18th biennale of sydney: yeesookyung and park young-sook
With the 18th Biennale of Sydney spread across a range of venues including Cockatoo Island, the Art Gallery of New South Wales, Pier 2/3 and the Museum of Contemporary Art, I decided a good tactic would be to separately focus on each venue to avoid an art overload. I began my 18thBoS visit with the Museum of Contemporary Art on preview day and took advantage of the artist talks. A collaboration between two Korean artists particularly caught my attention, which I thought encapsulated this year’s theme ‘all our relations.’
Yeesookyung’s Translated Vase – the Moon, 2012 and Park Young-Sook’s Moon Jar, 2012 stand facing each other in the MCA. Yeesookyung’s work has been constructed from the exploded fragments of Young-Sooks porcelain moon vases. 24-carat gold leaf fills the cracks between these pieces of broken porcelain and highlights the process of recycling from master ceramicist Young-Sook. This “collaborative project between the two artists is about death and rebirth – something being re-formed into something new” (artwork information panel). Yeesookyung aims to mend these fragments of shattered vases with the 24-carat gold, transforming them back into something precious and whole.
Young-Sook’s 12 moon jars represent the 12 months of the year and are all individually made pieces that have their own personality. She spoke at the MCA of the process of making these porcelain moon vases, which are made using traditional porcelain making techniques. These moon vases, created with what she describes as a Korean mannerism, are made from two separate pieces of thick clay that are then joined together. It takes 100 days to join these two separate pieces into one and is a slow process with many exploding in the kiln or simply not sticking together.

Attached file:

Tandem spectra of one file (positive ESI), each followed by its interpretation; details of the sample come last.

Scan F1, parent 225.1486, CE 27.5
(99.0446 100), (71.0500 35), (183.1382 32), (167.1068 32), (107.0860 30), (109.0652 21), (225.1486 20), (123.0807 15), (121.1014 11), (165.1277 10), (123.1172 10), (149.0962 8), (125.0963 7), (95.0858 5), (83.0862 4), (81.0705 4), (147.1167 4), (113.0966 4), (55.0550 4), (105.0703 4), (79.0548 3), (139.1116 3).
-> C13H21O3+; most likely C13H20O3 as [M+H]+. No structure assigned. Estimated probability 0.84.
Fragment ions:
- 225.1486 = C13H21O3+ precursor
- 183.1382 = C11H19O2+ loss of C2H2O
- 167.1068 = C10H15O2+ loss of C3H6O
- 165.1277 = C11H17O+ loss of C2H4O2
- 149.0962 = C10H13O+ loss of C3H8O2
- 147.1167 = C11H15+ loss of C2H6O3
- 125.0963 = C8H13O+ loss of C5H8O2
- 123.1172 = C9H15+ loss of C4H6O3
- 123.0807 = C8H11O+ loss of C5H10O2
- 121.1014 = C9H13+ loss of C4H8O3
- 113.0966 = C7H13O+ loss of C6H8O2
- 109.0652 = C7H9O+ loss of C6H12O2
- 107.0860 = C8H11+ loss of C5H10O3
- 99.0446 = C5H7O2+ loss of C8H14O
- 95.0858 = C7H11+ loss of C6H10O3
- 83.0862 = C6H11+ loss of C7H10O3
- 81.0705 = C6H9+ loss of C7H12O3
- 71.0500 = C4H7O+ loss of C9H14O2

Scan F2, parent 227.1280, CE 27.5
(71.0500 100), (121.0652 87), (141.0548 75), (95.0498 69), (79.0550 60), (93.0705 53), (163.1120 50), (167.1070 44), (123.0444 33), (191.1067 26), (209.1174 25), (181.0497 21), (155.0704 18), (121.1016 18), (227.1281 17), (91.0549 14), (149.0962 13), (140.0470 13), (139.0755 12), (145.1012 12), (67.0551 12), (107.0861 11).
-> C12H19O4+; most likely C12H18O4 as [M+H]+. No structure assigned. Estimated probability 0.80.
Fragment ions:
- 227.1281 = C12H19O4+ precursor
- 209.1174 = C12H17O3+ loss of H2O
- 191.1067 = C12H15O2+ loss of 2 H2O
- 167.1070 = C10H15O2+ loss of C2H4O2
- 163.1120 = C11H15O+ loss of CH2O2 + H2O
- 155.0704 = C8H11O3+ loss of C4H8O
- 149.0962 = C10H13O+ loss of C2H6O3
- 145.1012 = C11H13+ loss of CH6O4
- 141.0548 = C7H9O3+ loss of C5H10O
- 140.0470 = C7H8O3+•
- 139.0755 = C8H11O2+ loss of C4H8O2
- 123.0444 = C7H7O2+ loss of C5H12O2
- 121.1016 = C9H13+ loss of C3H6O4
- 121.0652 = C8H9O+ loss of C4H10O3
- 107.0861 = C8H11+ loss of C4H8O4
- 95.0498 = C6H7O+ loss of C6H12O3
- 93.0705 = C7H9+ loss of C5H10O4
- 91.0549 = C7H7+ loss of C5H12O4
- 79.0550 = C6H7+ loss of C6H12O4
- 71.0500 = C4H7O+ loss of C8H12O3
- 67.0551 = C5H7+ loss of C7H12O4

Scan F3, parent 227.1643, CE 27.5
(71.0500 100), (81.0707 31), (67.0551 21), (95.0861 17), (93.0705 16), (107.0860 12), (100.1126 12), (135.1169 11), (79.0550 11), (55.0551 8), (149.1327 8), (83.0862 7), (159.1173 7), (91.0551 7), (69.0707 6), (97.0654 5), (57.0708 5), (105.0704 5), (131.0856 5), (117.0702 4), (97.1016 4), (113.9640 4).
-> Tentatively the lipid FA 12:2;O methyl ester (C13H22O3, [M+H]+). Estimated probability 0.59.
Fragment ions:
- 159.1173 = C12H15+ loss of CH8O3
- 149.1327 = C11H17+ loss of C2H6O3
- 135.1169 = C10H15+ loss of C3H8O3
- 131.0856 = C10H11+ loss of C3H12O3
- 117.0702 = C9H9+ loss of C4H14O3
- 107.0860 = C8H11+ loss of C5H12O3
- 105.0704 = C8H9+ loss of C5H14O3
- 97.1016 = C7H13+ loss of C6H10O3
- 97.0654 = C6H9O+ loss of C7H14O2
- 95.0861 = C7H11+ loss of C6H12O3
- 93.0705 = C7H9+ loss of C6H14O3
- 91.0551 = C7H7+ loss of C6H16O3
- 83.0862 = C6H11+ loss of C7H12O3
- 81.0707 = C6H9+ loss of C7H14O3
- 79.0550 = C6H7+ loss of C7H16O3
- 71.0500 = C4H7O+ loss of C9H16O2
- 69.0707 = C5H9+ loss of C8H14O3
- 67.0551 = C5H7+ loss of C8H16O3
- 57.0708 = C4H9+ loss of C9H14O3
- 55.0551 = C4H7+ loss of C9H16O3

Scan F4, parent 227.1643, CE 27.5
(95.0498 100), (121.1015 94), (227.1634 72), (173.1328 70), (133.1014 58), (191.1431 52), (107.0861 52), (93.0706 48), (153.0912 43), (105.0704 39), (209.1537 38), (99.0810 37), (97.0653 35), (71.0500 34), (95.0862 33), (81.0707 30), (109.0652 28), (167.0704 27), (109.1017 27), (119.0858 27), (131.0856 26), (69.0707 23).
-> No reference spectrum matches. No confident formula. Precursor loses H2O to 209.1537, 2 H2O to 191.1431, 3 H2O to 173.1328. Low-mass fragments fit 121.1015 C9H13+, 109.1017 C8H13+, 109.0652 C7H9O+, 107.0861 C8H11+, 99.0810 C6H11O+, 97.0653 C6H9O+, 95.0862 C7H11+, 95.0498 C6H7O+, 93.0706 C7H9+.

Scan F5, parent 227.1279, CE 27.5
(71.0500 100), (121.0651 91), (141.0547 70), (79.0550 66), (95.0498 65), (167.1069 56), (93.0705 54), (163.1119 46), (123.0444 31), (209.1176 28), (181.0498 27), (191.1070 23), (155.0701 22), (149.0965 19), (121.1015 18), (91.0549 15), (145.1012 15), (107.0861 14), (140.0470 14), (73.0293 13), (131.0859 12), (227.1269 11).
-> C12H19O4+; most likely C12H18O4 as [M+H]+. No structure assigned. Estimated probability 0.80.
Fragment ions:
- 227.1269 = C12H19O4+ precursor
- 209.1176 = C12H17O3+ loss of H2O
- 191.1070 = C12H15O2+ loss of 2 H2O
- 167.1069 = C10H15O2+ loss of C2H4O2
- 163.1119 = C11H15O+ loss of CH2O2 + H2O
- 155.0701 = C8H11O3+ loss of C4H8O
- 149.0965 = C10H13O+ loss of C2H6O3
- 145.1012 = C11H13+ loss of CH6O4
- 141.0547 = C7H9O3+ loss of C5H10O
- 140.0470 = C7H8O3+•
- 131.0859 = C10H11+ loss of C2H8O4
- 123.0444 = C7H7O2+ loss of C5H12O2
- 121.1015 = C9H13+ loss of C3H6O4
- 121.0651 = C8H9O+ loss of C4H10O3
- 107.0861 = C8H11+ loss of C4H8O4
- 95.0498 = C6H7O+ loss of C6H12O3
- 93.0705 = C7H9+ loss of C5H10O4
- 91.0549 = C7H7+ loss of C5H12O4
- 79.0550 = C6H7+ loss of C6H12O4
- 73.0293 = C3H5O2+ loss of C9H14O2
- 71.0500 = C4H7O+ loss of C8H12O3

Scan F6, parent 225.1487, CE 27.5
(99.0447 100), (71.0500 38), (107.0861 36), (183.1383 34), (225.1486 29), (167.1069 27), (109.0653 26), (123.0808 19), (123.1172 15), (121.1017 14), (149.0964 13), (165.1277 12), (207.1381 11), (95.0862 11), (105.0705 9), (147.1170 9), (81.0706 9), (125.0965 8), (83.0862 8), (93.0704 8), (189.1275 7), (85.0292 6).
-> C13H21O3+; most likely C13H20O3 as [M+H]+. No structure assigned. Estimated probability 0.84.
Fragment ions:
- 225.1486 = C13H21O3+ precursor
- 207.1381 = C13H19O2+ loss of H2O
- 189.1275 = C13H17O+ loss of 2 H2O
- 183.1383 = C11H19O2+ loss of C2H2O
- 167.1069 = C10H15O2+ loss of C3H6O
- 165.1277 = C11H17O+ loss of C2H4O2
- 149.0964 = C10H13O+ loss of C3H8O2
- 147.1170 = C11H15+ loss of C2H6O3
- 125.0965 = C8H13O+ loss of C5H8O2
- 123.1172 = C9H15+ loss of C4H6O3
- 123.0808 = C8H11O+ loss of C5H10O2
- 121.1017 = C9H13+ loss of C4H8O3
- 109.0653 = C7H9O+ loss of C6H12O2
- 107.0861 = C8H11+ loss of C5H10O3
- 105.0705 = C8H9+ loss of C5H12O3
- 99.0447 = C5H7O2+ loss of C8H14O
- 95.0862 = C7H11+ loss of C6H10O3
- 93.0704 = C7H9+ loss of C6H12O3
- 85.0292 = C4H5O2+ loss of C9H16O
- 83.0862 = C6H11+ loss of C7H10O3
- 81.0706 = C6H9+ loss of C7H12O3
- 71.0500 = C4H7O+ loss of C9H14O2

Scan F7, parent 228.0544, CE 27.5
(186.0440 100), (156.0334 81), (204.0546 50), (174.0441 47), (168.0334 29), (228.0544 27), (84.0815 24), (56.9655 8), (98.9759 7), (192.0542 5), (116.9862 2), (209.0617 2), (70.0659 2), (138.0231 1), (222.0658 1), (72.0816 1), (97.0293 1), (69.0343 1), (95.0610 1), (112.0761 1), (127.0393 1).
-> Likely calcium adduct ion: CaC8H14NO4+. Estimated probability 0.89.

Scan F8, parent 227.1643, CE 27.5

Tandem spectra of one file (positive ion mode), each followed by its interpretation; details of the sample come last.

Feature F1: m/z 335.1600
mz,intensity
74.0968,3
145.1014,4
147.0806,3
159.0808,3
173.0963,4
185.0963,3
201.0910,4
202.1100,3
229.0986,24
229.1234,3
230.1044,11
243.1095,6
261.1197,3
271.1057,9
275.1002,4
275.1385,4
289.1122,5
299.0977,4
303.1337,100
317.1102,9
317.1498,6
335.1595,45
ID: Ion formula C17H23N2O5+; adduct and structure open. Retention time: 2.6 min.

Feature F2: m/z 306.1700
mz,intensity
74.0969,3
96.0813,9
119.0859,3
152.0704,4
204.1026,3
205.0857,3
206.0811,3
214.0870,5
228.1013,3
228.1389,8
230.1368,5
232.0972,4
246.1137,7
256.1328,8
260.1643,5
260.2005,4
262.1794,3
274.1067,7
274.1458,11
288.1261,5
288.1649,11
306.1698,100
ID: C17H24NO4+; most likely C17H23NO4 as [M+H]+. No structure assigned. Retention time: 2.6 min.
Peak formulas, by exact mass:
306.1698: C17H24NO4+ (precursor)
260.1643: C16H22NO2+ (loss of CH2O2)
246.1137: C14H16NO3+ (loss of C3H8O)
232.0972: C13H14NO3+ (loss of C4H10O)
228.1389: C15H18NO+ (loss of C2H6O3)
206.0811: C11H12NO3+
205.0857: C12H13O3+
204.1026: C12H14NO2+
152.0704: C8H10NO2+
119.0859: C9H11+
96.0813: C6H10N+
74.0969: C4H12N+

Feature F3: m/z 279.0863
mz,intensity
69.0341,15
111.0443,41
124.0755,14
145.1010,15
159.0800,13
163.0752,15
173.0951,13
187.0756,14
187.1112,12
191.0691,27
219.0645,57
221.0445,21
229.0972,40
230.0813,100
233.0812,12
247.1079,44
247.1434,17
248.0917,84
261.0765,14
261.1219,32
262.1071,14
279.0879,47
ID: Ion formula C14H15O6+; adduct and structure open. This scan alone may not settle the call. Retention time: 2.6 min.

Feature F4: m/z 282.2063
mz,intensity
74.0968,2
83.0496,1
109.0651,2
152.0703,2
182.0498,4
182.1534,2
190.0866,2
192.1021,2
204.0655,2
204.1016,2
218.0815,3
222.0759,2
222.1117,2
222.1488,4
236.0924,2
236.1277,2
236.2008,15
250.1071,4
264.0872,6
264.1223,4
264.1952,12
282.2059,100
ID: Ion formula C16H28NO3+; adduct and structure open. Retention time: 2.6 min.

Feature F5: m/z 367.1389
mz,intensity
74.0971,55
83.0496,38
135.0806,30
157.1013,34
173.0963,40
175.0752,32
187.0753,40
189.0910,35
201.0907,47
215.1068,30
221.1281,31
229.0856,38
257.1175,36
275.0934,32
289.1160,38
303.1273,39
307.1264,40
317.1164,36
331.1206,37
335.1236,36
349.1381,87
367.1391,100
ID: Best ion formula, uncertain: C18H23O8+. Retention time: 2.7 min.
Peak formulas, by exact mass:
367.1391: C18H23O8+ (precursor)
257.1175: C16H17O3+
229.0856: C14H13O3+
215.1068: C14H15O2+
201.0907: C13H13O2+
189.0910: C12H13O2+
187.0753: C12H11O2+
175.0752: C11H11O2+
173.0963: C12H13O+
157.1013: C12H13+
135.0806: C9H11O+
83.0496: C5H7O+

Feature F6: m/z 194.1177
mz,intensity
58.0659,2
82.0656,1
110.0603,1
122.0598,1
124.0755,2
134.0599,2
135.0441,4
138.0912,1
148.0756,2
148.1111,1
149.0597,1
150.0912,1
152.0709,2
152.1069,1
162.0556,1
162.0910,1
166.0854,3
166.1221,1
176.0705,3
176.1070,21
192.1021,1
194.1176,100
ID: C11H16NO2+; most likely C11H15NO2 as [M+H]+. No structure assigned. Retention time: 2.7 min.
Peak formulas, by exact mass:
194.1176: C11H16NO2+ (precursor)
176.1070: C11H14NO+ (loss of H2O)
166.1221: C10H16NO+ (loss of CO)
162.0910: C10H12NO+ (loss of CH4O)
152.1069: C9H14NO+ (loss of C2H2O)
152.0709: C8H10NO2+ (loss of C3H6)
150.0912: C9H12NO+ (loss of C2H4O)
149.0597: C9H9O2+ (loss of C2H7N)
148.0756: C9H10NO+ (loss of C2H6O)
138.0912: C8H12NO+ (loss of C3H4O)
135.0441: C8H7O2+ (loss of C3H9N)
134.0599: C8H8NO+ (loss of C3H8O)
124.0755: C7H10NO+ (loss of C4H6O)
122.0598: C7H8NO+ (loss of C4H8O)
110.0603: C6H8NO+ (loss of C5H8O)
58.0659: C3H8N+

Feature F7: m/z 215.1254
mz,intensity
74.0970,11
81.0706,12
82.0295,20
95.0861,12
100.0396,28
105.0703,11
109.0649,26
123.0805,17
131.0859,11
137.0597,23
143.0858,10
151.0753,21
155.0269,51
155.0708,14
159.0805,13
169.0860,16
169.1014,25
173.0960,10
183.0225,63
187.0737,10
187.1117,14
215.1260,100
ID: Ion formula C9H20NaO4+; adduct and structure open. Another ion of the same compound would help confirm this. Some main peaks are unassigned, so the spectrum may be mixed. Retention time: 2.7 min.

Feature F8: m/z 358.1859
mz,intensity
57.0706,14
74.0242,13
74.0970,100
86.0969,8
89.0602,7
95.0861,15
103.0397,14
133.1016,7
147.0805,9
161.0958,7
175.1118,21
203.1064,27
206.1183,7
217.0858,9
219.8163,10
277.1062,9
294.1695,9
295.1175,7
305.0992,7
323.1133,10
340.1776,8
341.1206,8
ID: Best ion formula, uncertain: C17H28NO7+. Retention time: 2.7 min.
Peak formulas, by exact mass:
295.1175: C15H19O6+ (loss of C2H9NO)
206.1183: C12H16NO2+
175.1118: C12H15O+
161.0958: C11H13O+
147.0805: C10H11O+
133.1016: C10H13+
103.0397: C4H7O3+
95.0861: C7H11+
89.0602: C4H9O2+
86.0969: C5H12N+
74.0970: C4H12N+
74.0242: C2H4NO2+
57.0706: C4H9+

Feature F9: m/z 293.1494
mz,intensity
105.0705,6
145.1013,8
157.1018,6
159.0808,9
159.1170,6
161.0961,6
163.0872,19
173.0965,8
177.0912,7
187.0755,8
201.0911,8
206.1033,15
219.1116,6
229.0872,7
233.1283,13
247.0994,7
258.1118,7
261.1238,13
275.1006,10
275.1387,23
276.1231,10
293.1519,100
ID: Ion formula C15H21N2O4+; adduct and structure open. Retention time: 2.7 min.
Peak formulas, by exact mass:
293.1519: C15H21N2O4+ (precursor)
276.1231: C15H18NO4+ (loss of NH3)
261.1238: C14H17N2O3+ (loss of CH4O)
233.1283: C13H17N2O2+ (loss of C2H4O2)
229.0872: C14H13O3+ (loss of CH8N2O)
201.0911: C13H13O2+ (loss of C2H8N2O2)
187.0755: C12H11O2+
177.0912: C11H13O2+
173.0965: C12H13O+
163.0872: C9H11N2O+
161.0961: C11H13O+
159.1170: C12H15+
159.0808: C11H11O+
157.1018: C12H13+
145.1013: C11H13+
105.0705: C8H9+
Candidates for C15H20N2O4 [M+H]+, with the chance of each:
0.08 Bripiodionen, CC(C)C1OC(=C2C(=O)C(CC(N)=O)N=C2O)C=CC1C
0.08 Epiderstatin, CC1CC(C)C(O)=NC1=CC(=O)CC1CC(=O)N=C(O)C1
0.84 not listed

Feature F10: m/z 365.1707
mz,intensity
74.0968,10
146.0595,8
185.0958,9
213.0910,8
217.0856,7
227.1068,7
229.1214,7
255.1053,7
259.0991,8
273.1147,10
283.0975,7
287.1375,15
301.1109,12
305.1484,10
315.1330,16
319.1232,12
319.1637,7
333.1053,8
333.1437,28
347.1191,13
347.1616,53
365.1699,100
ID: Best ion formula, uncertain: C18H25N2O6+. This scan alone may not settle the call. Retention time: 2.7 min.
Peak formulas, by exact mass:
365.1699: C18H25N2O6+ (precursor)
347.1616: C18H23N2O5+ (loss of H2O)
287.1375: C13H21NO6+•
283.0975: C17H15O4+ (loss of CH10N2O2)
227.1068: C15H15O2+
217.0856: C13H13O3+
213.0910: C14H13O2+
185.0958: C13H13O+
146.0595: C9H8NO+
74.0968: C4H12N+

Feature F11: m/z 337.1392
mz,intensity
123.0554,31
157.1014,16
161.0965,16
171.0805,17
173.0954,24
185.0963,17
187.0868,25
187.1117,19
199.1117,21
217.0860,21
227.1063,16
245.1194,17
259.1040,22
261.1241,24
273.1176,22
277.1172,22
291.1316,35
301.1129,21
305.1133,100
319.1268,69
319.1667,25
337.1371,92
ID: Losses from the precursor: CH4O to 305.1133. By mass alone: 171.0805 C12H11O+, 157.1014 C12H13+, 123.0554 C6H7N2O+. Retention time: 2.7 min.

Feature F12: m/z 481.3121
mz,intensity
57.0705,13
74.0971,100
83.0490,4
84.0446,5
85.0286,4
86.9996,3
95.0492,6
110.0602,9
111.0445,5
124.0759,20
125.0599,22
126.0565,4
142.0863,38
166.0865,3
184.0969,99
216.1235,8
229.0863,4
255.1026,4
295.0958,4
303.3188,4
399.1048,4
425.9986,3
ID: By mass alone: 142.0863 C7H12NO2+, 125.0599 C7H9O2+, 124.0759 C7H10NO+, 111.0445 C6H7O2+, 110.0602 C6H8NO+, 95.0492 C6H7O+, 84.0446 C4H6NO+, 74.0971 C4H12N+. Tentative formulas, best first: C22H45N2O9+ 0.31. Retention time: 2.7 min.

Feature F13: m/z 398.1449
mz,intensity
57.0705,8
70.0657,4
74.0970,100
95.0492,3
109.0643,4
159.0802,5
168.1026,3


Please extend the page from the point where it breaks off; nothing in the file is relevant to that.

Young-Sook uses what she describes as the extremely accessible medium of clay, and transforms this dirt into a beautiful piece of art. There are parallels between this and Yeesookyung’s works, as Yeesookyung transforms broken pieces of clay into her artwork. Young-Sook likens the clay in its early stages to an impressionable baby that can be shaped however she wishes. However, as it drys in a process that takes 15 days, it becomes a rebellious teenager, wanting to change its shape and reduces in size by 50% In order for the two separate pieces of clay to become a ‘married couple’ each piece must hold onto each other tightly. Many of the moon vases do not stick together and end up falling apart, which explains why there are many failures in this slow, expensive art making process. These moon vases draw the viewer softly into each of the works with the use of harmonious, white curves, which Young-Sook fills with different feelings.
18th Biennale of Sydney: all our relations
Artistic Directors: Catherine de Zegher and Gerald McMaster
27 June – 16 September, 2012